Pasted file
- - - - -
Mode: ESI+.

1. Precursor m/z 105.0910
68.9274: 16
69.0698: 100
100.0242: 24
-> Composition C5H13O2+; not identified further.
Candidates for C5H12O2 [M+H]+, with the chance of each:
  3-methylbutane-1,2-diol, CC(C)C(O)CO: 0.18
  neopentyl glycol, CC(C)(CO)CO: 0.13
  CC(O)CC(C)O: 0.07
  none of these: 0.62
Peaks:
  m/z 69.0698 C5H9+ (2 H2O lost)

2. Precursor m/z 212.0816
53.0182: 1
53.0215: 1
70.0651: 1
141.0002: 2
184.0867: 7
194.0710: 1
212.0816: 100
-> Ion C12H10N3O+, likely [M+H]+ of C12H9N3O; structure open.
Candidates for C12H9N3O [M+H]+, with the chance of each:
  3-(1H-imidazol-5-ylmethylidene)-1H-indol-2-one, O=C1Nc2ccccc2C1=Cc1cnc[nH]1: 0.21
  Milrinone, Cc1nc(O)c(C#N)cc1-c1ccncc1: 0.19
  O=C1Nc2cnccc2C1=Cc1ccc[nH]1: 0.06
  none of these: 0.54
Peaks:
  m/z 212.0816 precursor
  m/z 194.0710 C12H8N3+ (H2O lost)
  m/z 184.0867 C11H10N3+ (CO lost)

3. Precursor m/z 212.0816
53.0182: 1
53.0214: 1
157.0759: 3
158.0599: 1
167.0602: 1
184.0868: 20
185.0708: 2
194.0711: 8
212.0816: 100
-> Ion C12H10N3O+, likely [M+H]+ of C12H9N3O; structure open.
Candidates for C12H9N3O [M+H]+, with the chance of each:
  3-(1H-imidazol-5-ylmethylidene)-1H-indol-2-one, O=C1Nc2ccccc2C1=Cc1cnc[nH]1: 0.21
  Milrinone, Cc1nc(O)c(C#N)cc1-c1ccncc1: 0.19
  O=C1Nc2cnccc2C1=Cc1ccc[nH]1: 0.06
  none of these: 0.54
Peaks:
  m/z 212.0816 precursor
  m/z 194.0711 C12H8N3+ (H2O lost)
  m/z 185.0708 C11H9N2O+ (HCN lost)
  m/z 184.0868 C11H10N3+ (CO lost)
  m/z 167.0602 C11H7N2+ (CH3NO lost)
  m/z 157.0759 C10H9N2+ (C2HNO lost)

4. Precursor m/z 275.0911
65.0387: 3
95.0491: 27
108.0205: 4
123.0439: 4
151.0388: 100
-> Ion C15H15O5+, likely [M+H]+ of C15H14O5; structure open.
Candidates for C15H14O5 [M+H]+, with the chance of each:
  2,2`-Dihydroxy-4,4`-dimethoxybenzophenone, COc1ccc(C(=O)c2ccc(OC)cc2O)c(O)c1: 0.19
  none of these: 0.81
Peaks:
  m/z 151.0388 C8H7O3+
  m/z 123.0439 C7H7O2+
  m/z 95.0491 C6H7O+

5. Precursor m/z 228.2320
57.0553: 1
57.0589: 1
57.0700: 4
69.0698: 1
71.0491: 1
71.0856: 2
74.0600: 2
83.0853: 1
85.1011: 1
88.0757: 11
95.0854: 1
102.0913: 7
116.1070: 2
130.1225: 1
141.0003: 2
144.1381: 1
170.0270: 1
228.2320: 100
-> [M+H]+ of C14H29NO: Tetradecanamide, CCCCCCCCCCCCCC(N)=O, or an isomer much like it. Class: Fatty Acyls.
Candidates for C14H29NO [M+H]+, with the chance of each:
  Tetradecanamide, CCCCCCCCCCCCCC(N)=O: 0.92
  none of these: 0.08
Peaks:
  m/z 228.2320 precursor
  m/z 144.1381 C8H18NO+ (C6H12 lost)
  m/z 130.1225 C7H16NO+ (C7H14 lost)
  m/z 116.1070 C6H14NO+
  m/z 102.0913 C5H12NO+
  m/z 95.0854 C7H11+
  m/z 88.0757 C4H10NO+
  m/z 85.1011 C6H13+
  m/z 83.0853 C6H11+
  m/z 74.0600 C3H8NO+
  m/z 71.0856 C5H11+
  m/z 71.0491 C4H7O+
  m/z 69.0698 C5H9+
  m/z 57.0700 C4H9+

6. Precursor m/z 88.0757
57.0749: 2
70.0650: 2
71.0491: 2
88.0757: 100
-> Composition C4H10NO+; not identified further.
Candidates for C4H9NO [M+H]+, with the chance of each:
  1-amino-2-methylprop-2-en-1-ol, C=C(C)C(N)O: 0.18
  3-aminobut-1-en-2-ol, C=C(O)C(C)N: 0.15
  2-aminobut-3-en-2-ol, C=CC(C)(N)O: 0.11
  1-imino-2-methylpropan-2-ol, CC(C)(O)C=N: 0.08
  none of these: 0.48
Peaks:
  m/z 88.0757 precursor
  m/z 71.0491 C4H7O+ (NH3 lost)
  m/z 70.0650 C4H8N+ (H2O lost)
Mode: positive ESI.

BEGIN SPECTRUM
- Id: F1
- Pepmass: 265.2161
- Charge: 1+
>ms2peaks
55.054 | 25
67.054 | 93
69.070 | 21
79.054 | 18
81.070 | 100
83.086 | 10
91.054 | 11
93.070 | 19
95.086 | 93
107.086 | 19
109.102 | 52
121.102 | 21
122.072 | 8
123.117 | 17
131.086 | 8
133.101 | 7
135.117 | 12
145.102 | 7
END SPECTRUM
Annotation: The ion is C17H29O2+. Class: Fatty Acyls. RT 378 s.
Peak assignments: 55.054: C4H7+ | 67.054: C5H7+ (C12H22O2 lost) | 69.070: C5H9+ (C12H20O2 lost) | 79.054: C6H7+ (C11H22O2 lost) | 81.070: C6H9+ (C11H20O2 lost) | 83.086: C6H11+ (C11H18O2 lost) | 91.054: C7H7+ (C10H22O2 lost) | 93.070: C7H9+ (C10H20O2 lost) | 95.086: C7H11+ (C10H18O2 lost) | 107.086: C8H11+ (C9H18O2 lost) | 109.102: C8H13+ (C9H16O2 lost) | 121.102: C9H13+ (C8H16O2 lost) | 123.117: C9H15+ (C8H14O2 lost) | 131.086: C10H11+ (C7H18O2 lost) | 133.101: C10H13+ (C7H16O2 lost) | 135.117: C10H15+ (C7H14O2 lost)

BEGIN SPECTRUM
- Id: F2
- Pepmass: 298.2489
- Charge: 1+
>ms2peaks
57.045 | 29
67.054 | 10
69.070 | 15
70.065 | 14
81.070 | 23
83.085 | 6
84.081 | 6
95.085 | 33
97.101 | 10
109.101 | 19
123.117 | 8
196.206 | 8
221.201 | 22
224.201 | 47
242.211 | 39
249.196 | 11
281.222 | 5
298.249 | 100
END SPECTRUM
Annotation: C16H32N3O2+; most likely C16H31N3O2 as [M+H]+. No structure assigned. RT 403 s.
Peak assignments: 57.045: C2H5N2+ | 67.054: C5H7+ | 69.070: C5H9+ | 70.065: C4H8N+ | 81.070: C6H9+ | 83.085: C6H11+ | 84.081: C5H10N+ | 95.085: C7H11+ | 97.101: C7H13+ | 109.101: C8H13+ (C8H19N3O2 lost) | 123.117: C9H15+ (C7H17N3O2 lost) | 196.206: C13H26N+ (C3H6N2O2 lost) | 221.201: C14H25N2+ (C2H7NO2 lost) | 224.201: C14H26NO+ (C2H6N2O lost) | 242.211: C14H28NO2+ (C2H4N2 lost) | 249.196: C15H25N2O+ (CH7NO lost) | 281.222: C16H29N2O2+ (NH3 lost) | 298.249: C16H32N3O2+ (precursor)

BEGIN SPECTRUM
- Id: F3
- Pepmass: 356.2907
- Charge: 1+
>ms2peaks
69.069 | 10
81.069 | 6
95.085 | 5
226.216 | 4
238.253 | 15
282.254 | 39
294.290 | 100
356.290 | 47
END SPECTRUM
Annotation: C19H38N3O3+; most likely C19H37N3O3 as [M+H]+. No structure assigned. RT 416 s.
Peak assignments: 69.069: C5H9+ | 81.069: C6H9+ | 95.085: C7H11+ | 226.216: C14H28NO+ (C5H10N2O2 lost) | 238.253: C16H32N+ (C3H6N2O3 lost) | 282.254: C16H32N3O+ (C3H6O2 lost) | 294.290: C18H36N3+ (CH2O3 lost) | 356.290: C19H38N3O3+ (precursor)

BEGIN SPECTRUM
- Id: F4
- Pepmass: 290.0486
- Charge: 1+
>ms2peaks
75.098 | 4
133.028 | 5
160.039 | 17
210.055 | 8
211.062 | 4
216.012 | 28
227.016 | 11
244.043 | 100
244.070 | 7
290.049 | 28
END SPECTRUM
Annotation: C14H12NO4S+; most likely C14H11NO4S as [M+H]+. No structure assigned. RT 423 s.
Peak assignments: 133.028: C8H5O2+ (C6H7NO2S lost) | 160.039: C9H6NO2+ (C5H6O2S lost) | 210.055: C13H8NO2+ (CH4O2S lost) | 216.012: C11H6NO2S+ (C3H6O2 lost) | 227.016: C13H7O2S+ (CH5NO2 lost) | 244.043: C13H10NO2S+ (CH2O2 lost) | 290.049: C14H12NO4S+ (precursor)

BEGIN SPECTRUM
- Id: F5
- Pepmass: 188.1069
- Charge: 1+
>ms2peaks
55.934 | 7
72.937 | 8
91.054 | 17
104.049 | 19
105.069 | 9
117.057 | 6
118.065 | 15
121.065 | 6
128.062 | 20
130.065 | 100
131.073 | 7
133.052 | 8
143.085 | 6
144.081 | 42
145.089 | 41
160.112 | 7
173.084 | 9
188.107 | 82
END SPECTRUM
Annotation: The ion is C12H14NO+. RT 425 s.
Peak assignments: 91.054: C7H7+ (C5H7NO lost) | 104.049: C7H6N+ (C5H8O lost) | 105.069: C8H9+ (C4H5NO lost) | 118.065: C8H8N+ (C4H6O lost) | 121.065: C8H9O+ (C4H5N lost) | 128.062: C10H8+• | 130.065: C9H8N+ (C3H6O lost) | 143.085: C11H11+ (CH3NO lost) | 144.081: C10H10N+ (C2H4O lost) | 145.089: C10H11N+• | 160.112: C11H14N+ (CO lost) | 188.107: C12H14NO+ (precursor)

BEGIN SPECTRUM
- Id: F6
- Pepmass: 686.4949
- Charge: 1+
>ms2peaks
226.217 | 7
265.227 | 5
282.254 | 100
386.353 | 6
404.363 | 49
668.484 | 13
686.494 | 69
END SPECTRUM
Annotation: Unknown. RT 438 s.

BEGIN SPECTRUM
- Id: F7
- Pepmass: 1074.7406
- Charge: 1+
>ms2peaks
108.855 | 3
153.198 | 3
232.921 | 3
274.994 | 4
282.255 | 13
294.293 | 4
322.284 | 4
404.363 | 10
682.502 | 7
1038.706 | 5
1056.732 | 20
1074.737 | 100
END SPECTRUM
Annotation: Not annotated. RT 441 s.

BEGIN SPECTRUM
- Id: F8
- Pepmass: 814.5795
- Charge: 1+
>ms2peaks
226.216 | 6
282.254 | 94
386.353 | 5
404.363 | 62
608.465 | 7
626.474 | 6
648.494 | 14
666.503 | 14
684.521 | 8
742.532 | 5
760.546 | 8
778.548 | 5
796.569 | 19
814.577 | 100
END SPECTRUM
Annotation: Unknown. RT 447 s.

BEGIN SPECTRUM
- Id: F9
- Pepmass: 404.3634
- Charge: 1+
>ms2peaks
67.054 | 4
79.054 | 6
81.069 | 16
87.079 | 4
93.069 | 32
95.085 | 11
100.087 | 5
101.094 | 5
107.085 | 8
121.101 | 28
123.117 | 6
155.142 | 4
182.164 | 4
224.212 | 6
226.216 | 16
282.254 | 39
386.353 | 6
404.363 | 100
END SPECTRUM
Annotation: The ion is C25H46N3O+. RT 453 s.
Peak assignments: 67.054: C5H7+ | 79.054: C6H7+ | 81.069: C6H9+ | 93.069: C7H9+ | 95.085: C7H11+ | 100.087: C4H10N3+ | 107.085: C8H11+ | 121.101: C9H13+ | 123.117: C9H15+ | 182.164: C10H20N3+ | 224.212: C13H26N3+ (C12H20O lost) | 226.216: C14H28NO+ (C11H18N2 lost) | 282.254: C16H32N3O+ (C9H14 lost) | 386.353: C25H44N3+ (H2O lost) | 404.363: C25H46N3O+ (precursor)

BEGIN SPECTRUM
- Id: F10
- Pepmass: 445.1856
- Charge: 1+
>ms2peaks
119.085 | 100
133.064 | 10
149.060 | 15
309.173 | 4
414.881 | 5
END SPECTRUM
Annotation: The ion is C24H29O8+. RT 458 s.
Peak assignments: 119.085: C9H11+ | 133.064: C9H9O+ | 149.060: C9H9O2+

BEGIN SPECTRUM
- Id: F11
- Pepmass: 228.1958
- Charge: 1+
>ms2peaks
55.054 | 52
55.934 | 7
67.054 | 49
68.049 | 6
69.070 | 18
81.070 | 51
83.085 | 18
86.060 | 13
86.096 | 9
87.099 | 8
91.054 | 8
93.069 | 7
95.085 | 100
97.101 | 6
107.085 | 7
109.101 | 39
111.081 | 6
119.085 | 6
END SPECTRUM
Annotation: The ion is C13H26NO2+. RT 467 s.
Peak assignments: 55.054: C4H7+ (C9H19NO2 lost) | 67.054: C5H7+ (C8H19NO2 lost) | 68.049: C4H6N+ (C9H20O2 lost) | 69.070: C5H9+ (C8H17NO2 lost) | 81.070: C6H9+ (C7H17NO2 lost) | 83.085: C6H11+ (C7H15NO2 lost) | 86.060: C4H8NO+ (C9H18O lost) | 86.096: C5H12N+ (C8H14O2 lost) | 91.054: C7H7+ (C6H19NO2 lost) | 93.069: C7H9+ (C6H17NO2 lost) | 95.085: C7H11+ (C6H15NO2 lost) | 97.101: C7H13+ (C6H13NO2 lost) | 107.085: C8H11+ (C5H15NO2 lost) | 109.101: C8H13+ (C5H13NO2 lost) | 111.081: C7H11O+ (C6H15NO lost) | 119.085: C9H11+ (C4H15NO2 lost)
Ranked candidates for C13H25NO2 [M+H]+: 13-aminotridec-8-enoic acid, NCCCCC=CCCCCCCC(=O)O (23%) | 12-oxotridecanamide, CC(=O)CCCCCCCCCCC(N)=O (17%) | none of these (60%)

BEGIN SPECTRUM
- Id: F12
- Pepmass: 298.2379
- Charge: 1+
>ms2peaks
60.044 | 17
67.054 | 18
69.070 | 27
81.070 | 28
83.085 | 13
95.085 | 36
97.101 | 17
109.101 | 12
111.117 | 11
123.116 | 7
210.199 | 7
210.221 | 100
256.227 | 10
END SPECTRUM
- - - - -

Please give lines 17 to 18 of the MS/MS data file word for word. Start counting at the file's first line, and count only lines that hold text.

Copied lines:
70.0651: 1
141.0002: 2